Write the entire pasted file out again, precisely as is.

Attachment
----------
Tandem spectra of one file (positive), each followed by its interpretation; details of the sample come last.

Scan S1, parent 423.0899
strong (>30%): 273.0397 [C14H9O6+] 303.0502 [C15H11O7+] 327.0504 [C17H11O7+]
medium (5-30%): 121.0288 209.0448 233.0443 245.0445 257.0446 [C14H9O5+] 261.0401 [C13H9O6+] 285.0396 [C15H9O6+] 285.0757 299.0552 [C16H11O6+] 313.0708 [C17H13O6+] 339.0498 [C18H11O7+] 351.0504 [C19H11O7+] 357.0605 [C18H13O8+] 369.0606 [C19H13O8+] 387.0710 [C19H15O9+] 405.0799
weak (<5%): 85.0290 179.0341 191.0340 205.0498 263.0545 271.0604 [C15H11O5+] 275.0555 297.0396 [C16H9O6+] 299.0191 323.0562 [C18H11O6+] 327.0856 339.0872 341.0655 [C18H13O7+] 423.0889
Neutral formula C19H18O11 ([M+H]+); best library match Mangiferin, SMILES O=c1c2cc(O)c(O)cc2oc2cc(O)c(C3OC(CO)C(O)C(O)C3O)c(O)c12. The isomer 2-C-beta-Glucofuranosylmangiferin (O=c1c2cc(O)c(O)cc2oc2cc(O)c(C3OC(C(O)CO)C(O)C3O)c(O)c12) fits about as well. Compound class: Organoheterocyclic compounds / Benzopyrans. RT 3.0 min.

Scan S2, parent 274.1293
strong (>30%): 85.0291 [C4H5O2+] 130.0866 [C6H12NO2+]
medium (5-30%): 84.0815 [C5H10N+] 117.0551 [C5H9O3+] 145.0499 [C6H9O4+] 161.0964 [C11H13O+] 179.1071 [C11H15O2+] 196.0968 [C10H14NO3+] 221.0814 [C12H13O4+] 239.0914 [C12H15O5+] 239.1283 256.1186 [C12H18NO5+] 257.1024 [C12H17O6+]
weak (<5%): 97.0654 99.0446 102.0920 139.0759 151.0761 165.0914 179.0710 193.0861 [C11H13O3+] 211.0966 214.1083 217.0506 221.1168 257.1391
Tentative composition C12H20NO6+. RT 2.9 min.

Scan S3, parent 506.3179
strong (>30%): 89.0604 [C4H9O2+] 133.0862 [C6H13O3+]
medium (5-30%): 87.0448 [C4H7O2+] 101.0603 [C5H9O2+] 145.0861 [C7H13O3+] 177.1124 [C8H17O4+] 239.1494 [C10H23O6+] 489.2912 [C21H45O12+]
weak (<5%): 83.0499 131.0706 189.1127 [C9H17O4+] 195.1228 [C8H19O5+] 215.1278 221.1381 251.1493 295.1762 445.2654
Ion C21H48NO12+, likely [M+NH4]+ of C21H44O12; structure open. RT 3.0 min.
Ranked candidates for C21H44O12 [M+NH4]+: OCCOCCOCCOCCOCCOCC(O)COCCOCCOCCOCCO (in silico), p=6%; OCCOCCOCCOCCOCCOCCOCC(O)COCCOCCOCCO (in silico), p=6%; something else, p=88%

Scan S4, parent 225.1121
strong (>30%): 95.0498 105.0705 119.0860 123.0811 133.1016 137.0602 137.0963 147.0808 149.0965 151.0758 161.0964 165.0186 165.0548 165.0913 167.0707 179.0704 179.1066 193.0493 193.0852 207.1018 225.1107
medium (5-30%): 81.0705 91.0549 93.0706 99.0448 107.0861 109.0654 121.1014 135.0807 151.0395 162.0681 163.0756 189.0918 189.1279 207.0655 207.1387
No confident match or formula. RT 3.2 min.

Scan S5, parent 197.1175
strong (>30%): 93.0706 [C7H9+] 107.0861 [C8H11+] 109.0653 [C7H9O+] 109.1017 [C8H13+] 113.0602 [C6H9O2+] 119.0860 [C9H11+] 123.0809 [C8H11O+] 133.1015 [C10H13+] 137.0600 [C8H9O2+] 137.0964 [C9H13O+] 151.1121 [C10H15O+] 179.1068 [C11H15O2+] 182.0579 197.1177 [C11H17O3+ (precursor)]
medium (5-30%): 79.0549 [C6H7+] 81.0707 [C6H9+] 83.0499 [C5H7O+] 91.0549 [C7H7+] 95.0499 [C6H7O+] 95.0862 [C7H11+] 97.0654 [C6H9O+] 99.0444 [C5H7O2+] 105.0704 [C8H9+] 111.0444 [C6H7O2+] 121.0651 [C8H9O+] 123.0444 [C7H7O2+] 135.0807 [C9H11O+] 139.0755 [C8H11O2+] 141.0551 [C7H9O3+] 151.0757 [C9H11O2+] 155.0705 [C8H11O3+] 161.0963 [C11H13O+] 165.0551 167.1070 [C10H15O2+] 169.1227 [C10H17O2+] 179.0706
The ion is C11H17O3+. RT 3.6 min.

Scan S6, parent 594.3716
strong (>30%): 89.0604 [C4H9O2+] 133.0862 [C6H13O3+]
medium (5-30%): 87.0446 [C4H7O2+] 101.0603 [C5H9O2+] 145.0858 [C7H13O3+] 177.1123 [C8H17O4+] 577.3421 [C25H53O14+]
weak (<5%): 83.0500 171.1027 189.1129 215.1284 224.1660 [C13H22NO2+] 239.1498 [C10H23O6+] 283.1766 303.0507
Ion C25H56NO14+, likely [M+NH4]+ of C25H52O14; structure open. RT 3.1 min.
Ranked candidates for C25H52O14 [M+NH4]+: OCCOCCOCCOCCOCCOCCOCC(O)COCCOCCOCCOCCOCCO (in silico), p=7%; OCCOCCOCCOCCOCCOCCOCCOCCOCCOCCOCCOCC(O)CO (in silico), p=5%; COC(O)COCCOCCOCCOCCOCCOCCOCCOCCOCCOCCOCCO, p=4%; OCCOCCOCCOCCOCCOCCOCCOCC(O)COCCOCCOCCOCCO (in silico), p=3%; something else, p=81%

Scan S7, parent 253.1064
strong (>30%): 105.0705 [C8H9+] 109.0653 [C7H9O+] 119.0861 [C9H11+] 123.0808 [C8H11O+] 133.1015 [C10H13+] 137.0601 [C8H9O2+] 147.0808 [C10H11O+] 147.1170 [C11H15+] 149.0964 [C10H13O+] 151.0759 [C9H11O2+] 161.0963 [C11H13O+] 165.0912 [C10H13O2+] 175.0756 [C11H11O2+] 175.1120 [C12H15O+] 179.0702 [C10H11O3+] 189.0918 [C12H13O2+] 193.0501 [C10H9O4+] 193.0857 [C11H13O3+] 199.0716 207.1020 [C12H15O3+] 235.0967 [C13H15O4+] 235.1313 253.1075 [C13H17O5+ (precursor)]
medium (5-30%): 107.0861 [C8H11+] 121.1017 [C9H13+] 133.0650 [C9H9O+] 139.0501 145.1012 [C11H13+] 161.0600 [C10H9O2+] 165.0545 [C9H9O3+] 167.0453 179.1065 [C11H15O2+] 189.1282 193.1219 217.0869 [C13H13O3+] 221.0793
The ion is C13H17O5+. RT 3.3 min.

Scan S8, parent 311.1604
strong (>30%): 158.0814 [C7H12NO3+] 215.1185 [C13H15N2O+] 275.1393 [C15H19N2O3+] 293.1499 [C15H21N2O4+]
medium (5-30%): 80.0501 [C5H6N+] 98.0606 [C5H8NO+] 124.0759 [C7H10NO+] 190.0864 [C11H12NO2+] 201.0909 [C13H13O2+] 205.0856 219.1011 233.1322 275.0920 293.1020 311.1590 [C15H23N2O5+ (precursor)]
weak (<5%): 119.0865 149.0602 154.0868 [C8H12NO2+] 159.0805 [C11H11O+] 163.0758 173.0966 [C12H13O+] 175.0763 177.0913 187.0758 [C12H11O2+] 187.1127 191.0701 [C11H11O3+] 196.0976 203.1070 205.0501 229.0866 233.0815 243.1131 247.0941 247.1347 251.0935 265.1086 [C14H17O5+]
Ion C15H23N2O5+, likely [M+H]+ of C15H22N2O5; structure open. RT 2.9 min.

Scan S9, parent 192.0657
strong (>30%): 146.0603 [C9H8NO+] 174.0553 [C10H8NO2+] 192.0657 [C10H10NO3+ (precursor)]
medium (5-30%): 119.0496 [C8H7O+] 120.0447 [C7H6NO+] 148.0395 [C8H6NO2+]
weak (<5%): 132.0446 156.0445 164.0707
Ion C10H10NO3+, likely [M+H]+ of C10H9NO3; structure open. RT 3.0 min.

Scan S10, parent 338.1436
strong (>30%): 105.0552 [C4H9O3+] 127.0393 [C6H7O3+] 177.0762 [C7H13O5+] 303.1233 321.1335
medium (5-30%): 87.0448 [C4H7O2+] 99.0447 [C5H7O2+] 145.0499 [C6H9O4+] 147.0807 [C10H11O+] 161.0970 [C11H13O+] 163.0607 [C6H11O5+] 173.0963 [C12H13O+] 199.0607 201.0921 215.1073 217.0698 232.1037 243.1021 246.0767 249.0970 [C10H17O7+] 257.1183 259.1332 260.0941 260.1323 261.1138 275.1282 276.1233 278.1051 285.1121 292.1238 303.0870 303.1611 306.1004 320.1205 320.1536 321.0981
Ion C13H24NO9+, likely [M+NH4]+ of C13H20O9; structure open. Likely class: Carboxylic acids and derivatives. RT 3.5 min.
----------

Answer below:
Tandem spectra of one file (positive), each followed by its interpretation; details of the sample come last.

Scan S1, parent 423.0899
strong (>30%): 273.0397 [C14H9O6+] 303.0502 [C15H11O7+] 327.0504 [C17H11O7+]
medium (5-30%): 121.0288 209.0448 233.0443 245.0445 257.0446 [C14H9O5+] 261.0401 [C13H9O6+] 285.0396 [C15H9O6+] 285.0757 299.0552 [C16H11O6+] 313.0708 [C17H13O6+] 339.0498 [C18H11O7+] 351.0504 [C19H11O7+] 357.0605 [C18H13O8+] 369.0606 [C19H13O8+] 387.0710 [C19H15O9+] 405.0799
weak (<5%): 85.0290 179.0341 191.0340 205.0498 263.0545 271.0604 [C15H11O5+] 275.0555 297.0396 [C16H9O6+] 299.0191 323.0562 [C18H11O6+] 327.0856 339.0872 341.0655 [C18H13O7+] 423.0889
Neutral formula C19H18O11 ([M+H]+); best library match Mangiferin, SMILES O=c1c2cc(O)c(O)cc2oc2cc(O)c(C3OC(CO)C(O)C(O)C3O)c(O)c12. The isomer 2-C-beta-Glucofuranosylmangiferin (O=c1c2cc(O)c(O)cc2oc2cc(O)c(C3OC(C(O)CO)C(O)C3O)c(O)c12) fits about as well. Compound class: Organoheterocyclic compounds / Benzopyrans. RT 3.0 min.

Scan S2, parent 274.1293
strong (>30%): 85.0291 [C4H5O2+] 130.0866 [C6H12NO2+]
medium (5-30%): 84.0815 [C5H10N+] 117.0551 [C5H9O3+] 145.0499 [C6H9O4+] 161.0964 [C11H13O+] 179.1071 [C11H15O2+] 196.0968 [C10H14NO3+] 221.0814 [C12H13O4+] 239.0914 [C12H15O5+] 239.1283 256.1186 [C12H18NO5+] 257.1024 [C12H17O6+]
weak (<5%): 97.0654 99.0446 102.0920 139.0759 151.0761 165.0914 179.0710 193.0861 [C11H13O3+] 211.0966 214.1083 217.0506 221.1168 257.1391
Tentative composition C12H20NO6+. RT 2.9 min.

Scan S3, parent 506.3179
strong (>30%): 89.0604 [C4H9O2+] 133.0862 [C6H13O3+]
medium (5-30%): 87.0448 [C4H7O2+] 101.0603 [C5H9O2+] 145.0861 [C7H13O3+] 177.1124 [C8H17O4+] 239.1494 [C10H23O6+] 489.2912 [C21H45O12+]
weak (<5%): 83.0499 131.0706 189.1127 [C9H17O4+] 195.1228 [C8H19O5+] 215.1278 221.1381 251.1493 295.1762 445.2654
Ion C21H48NO12+, likely [M+NH4]+ of C21H44O12; structure open. RT 3.0 min.
Ranked candidates for C21H44O12 [M+NH4]+: OCCOCCOCCOCCOCCOCC(O)COCCOCCOCCOCCO (in silico), p=6%; OCCOCCOCCOCCOCCOCCOCC(O)COCCOCCOCCO (in silico), p=6%; something else, p=88%

Scan S4, parent 225.1121
strong (>30%): 95.0498 105.0705 119.0860 123.0811 133.1016 137.0602 137.0963 147.0808 149.0965 151.0758 161.0964 165.0186 165.0548 165.0913 167.0707 179.0704 179.1066 193.0493 193.0852 207.1018 225.1107
medium (5-30%): 81.0705 91.0549 93.0706 99.0448 107.0861 109.0654 121.1014 135.0807 151.0395 162.0681 163.0756 189.0918 189.1279 207.0655 207.1387
No confident match or formula. RT 3.2 min.

Scan S5, parent 197.1175
strong (>30%): 93.0706 [C7H9+] 107.0861 [C8H11+] 109.0653 [C7H9O+] 109.1017 [C8H13+] 113.0602 [C6H9O2+] 119.0860 [C9H11+] 123.0809 [C8H11O+] 133.1015 [C10H13+] 137.0600 [C8H9O2+] 137.0964 [C9H13O+] 151.1121 [C10H15O+] 179.1068 [C11H15O2+] 182.0579 197.1177 [C11H17O3+ (precursor)]
medium (5-30%): 79.0549 [C6H7+] 81.0707 [C6H9+] 83.0499 [C5H7O+] 91.0549 [C7H7+] 95.0499 [C6H7O+] 95.0862 [C7H11+] 97.0654 [C6H9O+] 99.0444 [C5H7O2+] 105.0704 [C8H9+] 111.0444 [C6H7O2+] 121.0651 [C8H9O+] 123.0444 [C7H7O2+] 135.0807 [C9H11O+] 139.0755 [C8H11O2+] 141.0551 [C7H9O3+] 151.0757 [C9H11O2+] 155.0705 [C8H11O3+] 161.0963 [C11H13O+] 165.0551 167.1070 [C10H15O2+] 169.1227 [C10H17O2+] 179.0706
The ion is C11H17O3+. RT 3.6 min.

Scan S6, parent 594.3716
strong (>30%): 89.0604 [C4H9O2+] 133.0862 [C6H13O3+]
medium (5-30%): 87.0446 [C4H7O2+] 101.0603 [C5H9O2+] 145.0858 [C7H13O3+] 177.1123 [C8H17O4+] 577.3421 [C25H53O14+]
weak (<5%): 83.0500 171.1027 189.1129 215.1284 224.1660 [C13H22NO2+] 239.1498 [C10H23O6+] 283.1766 303.0507
Ion C25H56NO14+, likely [M+NH4]+ of C25H52O14; structure open. RT 3.1 min.
Ranked candidates for C25H52O14 [M+NH4]+: OCCOCCOCCOCCOCCOCCOCC(O)COCCOCCOCCOCCOCCO (in silico), p=7%; OCCOCCOCCOCCOCCOCCOCCOCCOCCOCCOCCOCC(O)CO (in silico), p=5%; COC(O)COCCOCCOCCOCCOCCOCCOCCOCCOCCOCCOCCO, p=4%; OCCOCCOCCOCCOCCOCCOCCOCC(O)COCCOCCOCCOCCO (in silico), p=3%; something else, p=81%

Scan S7, parent 253.1064
strong (>30%): 105.0705 [C8H9+] 109.0653 [C7H9O+] 119.0861 [C9H11+] 123.0808 [C8H11O+] 133.1015 [C10H13+] 137.0601 [C8H9O2+] 147.0808 [C10H11O+] 147.1170 [C11H15+] 149.0964 [C10H13O+] 151.0759 [C9H11O2+] 161.0963 [C11H13O+] 165.0912 [C10H13O2+] 175.0756 [C11H11O2+] 175.1120 [C12H15O+] 179.0702 [C10H11O3+] 189.0918 [C12H13O2+] 193.0501 [C10H9O4+] 193.0857 [C11H13O3+] 199.0716 207.1020 [C12H15O3+] 235.0967 [C13H15O4+] 235.1313 253.1075 [C13H17O5+ (precursor)]
medium (5-30%): 107.0861 [C8H11+] 121.1017 [C9H13+] 133.0650 [C9H9O+] 139.0501 145.1012 [C11H13+] 161.0600 [C10H9O2+] 165.0545 [C9H9O3+] 167.0453 179.1065 [C11H15O2+] 189.1282 193.1219 217.0869 [C13H13O3+] 221.0793
The ion is C13H17O5+. RT 3.3 min.

Scan S8, parent 311.1604
strong (>30%): 158.0814 [C7H12NO3+] 215.1185 [C13H15N2O+] 275.1393 [C15H19N2O3+] 293.1499 [C15H21N2O4+]
medium (5-30%): 80.0501 [C5H6N+] 98.0606 [C5H8NO+] 124.0759 [C7H10NO+] 190.0864 [C11H12NO2+] 201.0909 [C13H13O2+] 205.0856 219.1011 233.1322 275.0920 293.1020 311.1590 [C15H23N2O5+ (precursor)]
weak (<5%): 119.0865 149.0602 154.0868 [C8H12NO2+] 159.0805 [C11H11O+] 163.0758 173.0966 [C12H13O+] 175.0763 177.0913 187.0758 [C12H11O2+] 187.1127 191.0701 [C11H11O3+] 196.0976 203.1070 205.0501 229.0866 233.0815 243.1131 247.0941 247.1347 251.0935 265.1086 [C14H17O5+]
Ion C15H23N2O5+, likely [M+H]+ of C15H22N2O5; structure open. RT 2.9 min.

Scan S9, parent 192.0657
strong (>30%): 146.0603 [C9H8NO+] 174.0553 [C10H8NO2+] 192.0657 [C10H10NO3+ (precursor)]
medium (5-30%): 119.0496 [C8H7O+] 120.0447 [C7H6NO+] 148.0395 [C8H6NO2+]
weak (<5%): 132.0446 156.0445 164.0707
Ion C10H10NO3+, likely [M+H]+ of C10H9NO3; structure open. RT 3.0 min.

Scan S10, parent 338.1436
strong (>30%): 105.0552 [C4H9O3+] 127.0393 [C6H7O3+] 177.0762 [C7H13O5+] 303.1233 321.1335
medium (5-30%): 87.0448 [C4H7O2+] 99.0447 [C5H7O2+] 145.0499 [C6H9O4+] 147.0807 [C10H11O+] 161.0970 [C11H13O+] 163.0607 [C6H11O5+] 173.0963 [C12H13O+] 199.0607 201.0921 215.1073 217.0698 232.1037 243.1021 246.0767 249.0970 [C10H17O7+] 257.1183 259.1332 260.0941 260.1323 261.1138 275.1282 276.1233 278.1051 285.1121 292.1238 303.0870 303.1611 306.1004 320.1205 320.1536 321.0981
Ion C13H24NO9+, likely [M+NH4]+ of C13H20O9; structure open. Likely class: Carboxylic acids and derivatives. RT 3.5 min.